As Father Nouwen wrote, “it requires real discipline.” Turn off the TV and pull the iPod out of your ears, and take on the simple discipline once a week, then once a day, of turning your attention over to the movement of the Holy Spirit in your life. You could start with a simple prayer at meal-time or bedtime. Thank God for the blessings in your life – family, friends, food, clothing, a home, a job and life itself. The simple and life-giving hallmark of the Christian life is being thankful. The better you know God, the more you’re able to thank God.


Another easy way of turning your mind’s eye to Christ is the practice of spiritual reading. Find the writings of authors such as Father Nouwen and read a few pages at the start or end of your day. Turn your attention to your experience of God in a growing and conscious quest for the comfort and quiet of God. We can experience a big change in ourselves even by taking a simple 20-minute walk around the neighborhood while being mindful of God at work all around us. Allow your thoughts to flow routinely to the world through Christ. What would strike Christ in the morning newspaper, or concern him in the workplace, or be an occasion of joy for him among your friends? Whom should you be praying for? It seems too simple, and yet it is a life’s journey, to live for and in Christ Jesus.


In short, may this new year be a new start with Christ as the Lord of your mind. Perhaps, 2009 can be a year when the busy, hurried life we all feel pulled by can be replaced by the refreshment of Christ as Lord of our minds. May we think, reflect, dream and wonder in Christ Jesus this new year.


Father Hinkley is the Pastor of Blessed Sacrament Parish and Rector of the Shrine of St. Anne for Mothers, both in Waterbury. 


alertAt the Spring Assembly of the U.S. bishops, Cardinal Joseph Tobin suggested that a delegation ofbishops go to the border to see for themselves what was happening to newly arrived immigrants, families and children. On July 1 and 2, Cardinal Daniel DiNardo, president of the U.S. bishops conference, and five other bishops conducted a pastoral visit to the diocese of Brownsville, Texas. Stops included Mass at the Shrine of Our Lady of San Juan del Valle with the community, a visit to anHHS/OBR Shelter and Mass for the families there, a visit to the Customs and Border Patrol processing center in McAllen, TX, and a press conference at the end of their visit. Catholic News Service accompanied the bishops on their border trip.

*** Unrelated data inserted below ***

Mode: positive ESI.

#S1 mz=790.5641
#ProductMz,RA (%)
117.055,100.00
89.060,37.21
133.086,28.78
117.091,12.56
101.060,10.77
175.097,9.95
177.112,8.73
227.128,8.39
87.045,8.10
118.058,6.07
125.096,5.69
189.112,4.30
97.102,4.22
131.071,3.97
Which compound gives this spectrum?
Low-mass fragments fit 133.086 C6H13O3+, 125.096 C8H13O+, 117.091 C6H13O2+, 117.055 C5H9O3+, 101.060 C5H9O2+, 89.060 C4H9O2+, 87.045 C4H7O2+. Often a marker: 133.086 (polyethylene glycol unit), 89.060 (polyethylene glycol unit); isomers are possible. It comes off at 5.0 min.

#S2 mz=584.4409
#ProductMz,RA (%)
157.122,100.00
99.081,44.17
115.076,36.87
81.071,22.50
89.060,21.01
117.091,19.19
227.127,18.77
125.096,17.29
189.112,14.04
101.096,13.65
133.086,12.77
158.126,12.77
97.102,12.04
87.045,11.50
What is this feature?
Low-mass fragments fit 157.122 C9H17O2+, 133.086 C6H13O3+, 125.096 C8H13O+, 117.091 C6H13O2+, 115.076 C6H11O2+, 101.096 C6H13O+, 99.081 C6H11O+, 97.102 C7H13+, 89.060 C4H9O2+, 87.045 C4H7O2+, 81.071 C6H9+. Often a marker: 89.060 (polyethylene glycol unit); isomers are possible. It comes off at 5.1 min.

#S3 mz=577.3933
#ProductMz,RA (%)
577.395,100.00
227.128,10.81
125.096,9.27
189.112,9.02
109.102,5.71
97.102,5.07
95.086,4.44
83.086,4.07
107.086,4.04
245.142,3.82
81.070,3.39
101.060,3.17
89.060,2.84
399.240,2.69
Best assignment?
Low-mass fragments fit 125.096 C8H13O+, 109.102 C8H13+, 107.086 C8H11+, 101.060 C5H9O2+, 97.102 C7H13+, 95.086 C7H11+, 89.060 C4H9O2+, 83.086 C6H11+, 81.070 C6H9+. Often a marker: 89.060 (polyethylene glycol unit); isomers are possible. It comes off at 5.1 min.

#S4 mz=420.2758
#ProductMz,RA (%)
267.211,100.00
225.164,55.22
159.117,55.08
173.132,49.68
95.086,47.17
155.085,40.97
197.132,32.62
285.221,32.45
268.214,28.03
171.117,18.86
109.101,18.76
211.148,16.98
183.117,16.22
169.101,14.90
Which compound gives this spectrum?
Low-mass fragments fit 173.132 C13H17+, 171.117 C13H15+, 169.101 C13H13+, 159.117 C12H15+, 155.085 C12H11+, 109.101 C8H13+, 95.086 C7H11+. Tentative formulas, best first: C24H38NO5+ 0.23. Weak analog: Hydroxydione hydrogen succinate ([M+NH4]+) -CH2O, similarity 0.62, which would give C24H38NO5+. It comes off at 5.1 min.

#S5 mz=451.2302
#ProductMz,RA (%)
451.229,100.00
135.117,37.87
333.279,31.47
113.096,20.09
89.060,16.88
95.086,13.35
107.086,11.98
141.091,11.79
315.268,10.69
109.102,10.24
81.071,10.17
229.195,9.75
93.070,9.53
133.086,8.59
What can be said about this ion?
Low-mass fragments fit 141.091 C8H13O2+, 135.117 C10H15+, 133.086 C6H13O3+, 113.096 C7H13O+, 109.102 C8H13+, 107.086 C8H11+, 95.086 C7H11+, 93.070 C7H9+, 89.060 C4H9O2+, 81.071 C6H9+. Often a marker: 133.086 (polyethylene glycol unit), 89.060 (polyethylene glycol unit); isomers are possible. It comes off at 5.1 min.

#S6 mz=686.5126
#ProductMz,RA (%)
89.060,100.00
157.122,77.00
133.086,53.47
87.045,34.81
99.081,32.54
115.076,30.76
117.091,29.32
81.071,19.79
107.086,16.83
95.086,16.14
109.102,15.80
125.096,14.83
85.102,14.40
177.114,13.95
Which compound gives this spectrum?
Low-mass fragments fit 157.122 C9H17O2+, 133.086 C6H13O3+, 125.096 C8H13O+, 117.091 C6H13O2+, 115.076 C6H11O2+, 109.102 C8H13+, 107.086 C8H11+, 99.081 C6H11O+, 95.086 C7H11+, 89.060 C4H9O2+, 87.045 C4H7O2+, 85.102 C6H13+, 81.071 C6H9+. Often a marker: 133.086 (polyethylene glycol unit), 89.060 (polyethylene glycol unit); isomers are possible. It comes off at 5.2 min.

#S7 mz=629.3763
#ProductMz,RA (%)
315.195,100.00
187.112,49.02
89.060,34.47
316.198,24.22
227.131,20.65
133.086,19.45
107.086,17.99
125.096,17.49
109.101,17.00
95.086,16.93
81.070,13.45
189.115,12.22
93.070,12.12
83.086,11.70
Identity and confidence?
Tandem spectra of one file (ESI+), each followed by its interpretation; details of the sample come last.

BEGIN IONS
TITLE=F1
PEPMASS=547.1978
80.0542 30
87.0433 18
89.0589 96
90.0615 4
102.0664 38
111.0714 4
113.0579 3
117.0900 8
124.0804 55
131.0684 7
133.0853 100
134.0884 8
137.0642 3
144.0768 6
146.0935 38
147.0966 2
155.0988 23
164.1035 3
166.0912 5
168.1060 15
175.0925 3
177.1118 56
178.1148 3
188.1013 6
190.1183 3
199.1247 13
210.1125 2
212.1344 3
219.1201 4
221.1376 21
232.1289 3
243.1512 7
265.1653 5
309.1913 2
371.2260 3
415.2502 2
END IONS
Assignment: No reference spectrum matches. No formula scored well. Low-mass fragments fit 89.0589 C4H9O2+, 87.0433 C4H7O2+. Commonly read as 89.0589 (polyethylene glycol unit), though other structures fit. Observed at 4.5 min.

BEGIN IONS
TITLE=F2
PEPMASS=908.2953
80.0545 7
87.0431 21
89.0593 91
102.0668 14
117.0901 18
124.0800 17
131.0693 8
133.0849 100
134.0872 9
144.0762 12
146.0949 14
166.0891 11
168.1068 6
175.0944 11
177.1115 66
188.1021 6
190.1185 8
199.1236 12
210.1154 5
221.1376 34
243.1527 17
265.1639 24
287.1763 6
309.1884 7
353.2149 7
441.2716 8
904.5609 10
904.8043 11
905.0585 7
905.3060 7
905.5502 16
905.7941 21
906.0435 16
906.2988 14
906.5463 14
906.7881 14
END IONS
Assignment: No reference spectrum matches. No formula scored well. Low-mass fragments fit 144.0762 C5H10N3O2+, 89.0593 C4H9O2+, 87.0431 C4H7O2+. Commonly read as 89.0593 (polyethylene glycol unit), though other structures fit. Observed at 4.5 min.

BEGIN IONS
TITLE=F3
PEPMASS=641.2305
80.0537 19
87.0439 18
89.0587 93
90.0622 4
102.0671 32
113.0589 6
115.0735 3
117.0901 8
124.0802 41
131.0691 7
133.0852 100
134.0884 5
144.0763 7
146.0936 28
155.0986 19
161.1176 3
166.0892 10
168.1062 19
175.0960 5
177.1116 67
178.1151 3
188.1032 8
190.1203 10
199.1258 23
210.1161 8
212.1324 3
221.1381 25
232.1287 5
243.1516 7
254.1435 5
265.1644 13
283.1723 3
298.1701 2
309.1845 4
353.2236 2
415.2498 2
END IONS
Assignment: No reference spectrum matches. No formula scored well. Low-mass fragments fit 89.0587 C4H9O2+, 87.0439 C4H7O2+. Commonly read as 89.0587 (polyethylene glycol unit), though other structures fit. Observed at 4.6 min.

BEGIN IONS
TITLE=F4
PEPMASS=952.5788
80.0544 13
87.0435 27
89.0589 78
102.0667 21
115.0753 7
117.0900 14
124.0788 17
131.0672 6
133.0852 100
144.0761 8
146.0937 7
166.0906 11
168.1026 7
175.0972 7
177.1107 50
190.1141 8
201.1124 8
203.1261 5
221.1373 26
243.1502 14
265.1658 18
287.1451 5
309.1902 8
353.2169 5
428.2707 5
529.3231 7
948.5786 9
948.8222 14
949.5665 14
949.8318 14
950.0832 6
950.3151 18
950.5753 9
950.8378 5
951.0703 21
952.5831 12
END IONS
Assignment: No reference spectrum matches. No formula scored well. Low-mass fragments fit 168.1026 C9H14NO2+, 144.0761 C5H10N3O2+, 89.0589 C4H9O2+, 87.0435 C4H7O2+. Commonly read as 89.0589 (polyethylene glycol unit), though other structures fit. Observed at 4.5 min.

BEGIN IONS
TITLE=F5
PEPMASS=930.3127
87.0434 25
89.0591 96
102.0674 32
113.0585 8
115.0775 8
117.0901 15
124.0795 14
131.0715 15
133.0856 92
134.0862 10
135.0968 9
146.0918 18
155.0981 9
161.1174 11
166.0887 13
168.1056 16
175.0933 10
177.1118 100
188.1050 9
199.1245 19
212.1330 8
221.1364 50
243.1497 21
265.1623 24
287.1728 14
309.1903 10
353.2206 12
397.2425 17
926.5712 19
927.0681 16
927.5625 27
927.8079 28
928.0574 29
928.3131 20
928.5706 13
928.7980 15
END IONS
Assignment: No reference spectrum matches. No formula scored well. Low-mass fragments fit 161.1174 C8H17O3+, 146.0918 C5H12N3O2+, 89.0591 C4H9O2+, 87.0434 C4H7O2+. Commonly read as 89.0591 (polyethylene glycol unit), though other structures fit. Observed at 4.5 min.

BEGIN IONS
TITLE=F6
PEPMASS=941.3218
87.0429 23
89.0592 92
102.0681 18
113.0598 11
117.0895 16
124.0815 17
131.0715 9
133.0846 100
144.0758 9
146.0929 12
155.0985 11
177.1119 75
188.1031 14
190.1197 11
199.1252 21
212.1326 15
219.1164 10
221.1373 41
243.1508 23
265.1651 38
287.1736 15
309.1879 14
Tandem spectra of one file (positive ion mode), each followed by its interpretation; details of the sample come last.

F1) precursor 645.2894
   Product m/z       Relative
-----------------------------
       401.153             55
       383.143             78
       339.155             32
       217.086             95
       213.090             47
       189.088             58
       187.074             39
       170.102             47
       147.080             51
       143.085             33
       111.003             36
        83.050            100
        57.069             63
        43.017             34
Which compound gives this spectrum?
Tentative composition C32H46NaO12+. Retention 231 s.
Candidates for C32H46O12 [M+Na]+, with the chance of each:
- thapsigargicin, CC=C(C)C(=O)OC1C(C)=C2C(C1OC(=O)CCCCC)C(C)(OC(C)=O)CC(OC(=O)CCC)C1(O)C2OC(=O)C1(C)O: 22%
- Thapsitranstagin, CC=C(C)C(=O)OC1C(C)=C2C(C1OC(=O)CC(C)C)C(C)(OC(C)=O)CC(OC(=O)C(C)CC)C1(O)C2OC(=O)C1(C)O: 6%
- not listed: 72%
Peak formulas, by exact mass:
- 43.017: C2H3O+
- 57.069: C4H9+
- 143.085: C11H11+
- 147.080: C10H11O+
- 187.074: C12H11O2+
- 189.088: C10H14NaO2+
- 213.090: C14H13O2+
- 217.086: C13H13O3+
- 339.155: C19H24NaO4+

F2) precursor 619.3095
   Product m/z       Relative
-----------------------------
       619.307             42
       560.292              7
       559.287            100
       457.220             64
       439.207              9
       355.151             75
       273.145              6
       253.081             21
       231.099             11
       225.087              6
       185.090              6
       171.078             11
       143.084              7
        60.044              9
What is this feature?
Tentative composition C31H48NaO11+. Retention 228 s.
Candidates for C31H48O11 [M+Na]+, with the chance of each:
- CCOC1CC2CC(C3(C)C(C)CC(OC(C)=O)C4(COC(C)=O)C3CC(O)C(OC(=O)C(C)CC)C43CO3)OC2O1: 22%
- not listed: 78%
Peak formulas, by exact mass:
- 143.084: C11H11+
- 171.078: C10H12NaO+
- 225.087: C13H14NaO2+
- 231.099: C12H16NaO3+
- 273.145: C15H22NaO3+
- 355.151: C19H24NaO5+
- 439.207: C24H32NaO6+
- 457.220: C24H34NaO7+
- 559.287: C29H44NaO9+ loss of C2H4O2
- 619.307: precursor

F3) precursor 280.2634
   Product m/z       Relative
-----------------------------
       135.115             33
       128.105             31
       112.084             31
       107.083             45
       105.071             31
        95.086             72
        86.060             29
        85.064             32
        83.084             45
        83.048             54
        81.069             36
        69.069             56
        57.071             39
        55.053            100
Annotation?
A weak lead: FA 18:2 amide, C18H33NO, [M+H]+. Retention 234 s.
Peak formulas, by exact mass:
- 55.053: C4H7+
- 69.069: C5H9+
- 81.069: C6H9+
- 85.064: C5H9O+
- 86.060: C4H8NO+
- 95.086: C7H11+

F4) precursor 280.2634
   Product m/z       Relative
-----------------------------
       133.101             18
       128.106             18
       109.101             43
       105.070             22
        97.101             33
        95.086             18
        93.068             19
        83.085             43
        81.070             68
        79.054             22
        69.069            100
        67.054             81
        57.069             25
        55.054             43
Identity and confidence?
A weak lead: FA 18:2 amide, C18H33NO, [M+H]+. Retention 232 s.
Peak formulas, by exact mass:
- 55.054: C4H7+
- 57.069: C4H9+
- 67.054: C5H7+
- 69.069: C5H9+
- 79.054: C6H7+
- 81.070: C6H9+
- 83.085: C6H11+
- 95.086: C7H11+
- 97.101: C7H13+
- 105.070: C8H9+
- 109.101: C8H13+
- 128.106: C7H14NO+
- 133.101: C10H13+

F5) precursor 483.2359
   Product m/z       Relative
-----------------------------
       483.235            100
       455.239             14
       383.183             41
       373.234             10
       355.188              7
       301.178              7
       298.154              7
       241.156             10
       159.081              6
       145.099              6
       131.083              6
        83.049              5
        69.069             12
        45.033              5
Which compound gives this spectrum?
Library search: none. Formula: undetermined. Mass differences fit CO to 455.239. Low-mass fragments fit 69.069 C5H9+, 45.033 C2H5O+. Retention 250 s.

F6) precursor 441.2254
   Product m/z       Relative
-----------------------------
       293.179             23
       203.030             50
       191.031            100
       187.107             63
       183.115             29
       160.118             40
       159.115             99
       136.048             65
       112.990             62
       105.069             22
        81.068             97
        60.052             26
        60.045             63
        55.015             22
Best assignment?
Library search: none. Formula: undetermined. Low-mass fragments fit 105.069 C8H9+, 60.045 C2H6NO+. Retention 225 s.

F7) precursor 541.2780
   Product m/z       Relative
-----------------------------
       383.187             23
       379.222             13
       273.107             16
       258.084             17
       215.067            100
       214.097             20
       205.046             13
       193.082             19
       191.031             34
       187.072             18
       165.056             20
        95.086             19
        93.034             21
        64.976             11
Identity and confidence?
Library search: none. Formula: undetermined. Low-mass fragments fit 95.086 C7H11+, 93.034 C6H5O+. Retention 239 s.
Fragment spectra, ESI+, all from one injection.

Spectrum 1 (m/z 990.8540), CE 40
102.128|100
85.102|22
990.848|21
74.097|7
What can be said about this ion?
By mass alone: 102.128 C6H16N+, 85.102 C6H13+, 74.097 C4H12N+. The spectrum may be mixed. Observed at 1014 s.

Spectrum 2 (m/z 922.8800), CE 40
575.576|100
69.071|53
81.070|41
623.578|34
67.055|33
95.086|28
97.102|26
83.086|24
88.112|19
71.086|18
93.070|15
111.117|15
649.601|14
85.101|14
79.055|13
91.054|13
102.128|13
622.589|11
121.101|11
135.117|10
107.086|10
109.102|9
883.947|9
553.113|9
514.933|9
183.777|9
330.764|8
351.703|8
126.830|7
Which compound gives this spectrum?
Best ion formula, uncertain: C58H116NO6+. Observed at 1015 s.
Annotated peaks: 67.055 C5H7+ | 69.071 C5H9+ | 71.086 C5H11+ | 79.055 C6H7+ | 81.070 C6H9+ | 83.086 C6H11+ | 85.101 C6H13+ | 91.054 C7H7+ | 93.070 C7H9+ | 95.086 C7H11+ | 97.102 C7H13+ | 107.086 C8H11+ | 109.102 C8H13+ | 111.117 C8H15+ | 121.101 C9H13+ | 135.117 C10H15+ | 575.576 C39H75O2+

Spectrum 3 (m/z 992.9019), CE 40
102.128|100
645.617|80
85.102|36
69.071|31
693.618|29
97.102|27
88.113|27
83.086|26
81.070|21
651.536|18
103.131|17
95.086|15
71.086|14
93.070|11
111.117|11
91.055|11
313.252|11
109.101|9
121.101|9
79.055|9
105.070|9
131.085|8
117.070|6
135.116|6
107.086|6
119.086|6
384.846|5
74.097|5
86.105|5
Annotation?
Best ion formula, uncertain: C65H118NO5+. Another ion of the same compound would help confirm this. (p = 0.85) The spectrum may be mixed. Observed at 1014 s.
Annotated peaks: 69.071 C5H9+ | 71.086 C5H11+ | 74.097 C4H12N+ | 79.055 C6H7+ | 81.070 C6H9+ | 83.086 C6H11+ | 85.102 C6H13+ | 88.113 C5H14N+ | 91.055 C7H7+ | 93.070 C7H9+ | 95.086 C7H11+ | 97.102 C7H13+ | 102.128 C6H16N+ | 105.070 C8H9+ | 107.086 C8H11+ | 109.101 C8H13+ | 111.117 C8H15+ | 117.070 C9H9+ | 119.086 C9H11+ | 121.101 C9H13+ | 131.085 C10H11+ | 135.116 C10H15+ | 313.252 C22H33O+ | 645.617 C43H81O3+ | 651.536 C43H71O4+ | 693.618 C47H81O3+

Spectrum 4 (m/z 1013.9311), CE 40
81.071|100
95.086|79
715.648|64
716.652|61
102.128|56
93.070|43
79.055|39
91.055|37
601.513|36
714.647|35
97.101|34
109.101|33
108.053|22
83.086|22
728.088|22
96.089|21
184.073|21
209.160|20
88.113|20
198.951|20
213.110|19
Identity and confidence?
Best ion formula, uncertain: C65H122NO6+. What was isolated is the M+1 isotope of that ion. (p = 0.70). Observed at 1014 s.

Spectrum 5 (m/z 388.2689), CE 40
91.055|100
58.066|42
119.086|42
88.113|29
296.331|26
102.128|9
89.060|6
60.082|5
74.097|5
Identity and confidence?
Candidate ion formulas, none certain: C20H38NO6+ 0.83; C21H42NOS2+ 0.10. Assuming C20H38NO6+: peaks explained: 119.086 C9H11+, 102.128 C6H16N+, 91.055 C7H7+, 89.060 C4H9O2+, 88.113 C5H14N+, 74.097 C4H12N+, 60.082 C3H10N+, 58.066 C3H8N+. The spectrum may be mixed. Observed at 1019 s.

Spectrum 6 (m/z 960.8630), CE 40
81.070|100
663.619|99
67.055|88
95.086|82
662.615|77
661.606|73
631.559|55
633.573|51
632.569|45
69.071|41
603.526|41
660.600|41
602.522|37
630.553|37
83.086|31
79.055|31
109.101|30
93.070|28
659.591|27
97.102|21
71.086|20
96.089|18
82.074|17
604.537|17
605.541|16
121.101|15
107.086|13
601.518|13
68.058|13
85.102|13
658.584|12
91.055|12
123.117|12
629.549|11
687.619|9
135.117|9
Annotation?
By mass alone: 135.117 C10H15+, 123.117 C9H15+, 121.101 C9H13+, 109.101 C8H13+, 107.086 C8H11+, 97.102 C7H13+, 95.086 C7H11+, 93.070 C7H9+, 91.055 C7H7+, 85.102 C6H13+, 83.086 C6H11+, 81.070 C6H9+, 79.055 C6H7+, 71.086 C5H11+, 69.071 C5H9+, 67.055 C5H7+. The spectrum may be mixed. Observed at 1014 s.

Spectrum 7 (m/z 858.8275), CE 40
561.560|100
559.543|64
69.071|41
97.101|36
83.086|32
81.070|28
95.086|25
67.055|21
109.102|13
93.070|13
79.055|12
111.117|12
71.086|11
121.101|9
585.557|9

1. Backgrounder and analysis of the bishops’ trip to the border: Cardinal DiNardo told CNS, “You cannot look at immigration as an abstraction when you meet” the people behind the issue.
  2. At final press conference, Cardinal Daniel Dinardo said the church was willing to be part of any conversation to find humane solutions because even a policy of detaining families together in facilities caused “concern.”
  3. Bishops serve soup to immigrant families at a center run by Catholic Charities and listen to their stories. Scranton Bishop Joseph Bambera said he found hope in hearing the people in the room talk about what’s ahead. They didn’t speak of making money but of finding safety for their children, he said, driven by “the most basic instinct to protect your family.”
  4. At an opening Mass he Basilica of Our Lady of San Juan del Valle-National Shrine near McAllen, Texas, Bishop Daniel Flores of Brownsville told Massgoers, “The bishops are visiting here so they can stop and look and talk to people and understand, especially the suffering of many who are amongst us,”

A delegation of U.S. bishops goes on a fact-finding mission at the U.S.-Mexican border to learn more about Central American immigration detention.

Following their visit to an immigrant detention center, U.S. bishops said they are even more determined to call on Congress for comprehensive immigration reform.